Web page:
Linked by Thom Holwerda on Tue 27th Oct 2009 00:37 UTC
Features, Office In the comments on our editorial about language purism and the Psystar case, it became quite clear that language is a subject almost everyone has an opinion on - not odd if you consider that language is at the very centre of what makes us "human". Since this appears to be a popular subject, let's talk about the influence computing has had on two very minor aspects of the Dutch language.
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RE[2]: Comment by kaiwai
by impulse on Tue 27th Oct 2009 04:18 UTC in reply to "RE: Comment by kaiwai"
impulse
Member since:
2009-10-27

In Belgian French you have 'septante' for seventy and 'nonante' for ninety. These are used in Swiss French as well and they might even use 'huitante' for eighty, and i use it too since it makes more sense. Once upon a time there was an 'octante' for eighty too.

Reply Parent Score: 2

RE[3]: Comment by kaiwai
by JayDee on Tue 27th Oct 2009 04:29 in reply to "RE[2]: Comment by kaiwai"
JayDee Member since:
2009-06-02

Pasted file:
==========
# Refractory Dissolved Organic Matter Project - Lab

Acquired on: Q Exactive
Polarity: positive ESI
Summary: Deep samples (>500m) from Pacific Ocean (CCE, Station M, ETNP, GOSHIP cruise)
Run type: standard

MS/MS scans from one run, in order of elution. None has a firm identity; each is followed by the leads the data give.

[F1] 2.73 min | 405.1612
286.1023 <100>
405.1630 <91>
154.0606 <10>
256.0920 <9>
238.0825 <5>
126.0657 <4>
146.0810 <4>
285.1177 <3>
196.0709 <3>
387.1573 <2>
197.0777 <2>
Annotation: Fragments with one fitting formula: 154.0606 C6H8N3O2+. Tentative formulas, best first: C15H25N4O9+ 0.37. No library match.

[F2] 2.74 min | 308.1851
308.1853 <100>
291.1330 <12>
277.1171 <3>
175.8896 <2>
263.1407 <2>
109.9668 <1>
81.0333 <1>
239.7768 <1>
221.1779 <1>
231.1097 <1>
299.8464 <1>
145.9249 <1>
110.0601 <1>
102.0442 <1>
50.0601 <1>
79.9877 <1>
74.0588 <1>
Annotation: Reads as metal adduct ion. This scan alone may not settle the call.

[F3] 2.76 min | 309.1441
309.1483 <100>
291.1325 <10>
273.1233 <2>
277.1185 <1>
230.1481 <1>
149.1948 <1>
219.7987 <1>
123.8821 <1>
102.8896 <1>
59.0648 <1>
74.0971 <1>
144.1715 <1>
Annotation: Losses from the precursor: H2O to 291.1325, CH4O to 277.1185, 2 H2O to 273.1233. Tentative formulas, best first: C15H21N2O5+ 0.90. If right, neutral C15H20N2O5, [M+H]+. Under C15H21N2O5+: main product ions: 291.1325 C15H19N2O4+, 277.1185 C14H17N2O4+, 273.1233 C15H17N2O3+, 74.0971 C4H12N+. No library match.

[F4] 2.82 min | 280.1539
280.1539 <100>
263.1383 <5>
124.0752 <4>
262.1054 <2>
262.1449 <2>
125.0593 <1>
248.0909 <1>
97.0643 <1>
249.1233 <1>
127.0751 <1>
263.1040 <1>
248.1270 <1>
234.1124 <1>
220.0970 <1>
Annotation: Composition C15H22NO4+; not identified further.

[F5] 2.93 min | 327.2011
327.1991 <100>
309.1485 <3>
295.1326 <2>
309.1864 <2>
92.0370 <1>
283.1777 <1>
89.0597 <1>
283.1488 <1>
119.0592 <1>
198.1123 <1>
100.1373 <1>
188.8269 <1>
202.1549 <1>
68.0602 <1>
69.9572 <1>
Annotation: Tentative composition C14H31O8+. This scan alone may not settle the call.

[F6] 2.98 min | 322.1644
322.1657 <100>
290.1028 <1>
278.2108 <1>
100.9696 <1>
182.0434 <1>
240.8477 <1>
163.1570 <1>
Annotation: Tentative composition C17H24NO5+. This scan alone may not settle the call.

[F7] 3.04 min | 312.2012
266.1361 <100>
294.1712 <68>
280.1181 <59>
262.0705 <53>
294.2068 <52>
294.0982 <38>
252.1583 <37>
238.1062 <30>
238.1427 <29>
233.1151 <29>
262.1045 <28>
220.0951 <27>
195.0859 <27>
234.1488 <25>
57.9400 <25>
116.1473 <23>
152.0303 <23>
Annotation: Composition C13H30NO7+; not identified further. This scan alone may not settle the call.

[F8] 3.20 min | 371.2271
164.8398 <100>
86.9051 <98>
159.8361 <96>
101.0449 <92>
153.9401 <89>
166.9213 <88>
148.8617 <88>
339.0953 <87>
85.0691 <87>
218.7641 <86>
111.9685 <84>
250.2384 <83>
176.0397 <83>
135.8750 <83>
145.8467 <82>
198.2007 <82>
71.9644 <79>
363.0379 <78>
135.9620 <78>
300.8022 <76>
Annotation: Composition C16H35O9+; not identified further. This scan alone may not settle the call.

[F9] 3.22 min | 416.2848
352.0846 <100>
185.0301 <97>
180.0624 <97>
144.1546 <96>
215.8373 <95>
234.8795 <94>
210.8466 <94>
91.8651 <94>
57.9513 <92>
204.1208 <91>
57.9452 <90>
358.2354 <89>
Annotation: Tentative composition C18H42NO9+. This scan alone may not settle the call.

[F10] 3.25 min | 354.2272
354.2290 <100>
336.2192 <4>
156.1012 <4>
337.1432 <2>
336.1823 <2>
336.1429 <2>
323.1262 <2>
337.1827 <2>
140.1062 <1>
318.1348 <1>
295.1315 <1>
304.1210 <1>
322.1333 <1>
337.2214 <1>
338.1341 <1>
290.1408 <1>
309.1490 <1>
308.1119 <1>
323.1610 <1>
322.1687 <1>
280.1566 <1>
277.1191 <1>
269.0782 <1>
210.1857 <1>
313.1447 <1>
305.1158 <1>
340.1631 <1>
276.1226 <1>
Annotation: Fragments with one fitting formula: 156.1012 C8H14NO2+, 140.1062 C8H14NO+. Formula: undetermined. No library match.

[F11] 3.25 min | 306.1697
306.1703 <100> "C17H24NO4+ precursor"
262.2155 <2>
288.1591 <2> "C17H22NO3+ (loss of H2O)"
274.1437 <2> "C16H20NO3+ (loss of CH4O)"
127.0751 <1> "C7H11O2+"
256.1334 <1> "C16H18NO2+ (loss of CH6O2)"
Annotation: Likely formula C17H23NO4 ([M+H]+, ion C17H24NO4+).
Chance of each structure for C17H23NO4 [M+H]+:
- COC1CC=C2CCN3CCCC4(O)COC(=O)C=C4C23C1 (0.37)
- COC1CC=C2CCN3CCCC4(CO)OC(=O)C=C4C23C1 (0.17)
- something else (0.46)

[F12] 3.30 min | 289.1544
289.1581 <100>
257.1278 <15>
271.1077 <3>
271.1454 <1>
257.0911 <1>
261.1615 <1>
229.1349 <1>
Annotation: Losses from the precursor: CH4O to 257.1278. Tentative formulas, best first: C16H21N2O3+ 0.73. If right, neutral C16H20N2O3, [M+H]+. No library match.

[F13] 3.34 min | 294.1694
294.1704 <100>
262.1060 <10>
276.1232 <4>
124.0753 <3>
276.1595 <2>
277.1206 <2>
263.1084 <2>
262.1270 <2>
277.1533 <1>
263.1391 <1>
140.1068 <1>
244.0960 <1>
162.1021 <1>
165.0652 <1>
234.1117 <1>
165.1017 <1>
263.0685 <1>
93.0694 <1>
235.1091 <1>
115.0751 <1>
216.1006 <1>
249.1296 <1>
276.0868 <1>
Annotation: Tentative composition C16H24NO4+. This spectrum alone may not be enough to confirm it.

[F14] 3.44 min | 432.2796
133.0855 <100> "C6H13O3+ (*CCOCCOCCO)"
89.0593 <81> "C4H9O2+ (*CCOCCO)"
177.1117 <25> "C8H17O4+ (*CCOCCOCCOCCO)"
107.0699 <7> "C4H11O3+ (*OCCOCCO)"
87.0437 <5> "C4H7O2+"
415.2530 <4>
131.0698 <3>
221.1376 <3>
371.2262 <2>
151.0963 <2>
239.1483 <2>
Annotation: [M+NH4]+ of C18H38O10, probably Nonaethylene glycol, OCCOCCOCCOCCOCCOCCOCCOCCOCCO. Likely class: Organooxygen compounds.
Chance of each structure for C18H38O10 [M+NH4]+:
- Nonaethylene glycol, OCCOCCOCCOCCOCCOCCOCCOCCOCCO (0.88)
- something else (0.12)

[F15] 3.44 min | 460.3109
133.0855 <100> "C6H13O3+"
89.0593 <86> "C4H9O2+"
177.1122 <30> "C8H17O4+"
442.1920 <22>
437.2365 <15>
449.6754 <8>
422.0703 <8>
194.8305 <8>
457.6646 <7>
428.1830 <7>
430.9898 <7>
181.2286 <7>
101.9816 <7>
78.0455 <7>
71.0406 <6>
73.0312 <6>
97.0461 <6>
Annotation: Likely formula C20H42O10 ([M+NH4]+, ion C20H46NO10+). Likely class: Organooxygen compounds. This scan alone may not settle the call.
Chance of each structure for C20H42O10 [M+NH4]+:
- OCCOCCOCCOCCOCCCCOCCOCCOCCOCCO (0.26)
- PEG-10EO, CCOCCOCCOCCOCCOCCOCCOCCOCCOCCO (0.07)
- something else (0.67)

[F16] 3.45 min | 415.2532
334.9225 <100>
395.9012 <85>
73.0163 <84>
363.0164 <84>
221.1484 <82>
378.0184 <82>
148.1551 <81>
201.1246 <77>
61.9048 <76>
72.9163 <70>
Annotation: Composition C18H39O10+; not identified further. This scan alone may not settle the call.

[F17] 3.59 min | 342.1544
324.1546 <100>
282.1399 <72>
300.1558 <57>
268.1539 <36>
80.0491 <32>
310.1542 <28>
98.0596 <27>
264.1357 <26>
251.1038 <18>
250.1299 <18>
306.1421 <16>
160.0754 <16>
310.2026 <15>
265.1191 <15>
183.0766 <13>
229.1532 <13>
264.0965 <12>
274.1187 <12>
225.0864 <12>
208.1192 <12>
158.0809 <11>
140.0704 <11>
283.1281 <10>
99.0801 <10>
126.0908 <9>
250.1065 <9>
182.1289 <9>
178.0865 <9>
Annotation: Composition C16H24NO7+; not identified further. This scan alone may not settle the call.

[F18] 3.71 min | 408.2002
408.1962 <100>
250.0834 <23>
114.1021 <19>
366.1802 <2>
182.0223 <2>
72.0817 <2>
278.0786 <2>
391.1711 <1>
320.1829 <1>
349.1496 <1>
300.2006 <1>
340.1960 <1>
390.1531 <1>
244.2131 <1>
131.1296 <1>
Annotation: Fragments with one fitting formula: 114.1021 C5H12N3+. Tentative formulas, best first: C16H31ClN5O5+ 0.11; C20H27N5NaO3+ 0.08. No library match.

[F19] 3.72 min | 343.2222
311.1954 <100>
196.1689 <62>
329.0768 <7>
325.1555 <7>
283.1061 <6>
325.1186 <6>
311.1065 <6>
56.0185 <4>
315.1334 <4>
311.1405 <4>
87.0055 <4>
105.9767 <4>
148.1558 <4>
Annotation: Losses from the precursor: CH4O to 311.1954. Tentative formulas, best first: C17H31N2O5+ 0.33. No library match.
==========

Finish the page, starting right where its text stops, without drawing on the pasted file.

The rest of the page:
In Belgian French you have 'septante' for seventy and 'nonante' for ninety. These are used in Swiss French as well and they might even use 'huitante' for eighty, and i use it too since it makes more sense. Once upon a time there was an 'octante' for eighty too.


I was just about to point that out :-) Although I thought eighty was octante in Belgium. Wikipedia says otherwise though.

Reply Parent Score: 1

RE[4]: Comment by kaiwai
by Kalessin on Tue 27th Oct 2009 19:22 in reply to "RE[3]: Comment by kaiwai"
Kalessin Member since:
2007-01-18

That kind of stuff tends to vary by region. I know that in Switzerland, some places use the "normal" French numbers while others use one or more of septante, huitante, and nonante. It's quite probable that it's the same in Belgium. So, you could easily have quatre-vingt, huitante, and octante all being used depending on where you are and who you talk to.

Reply Parent Score: 1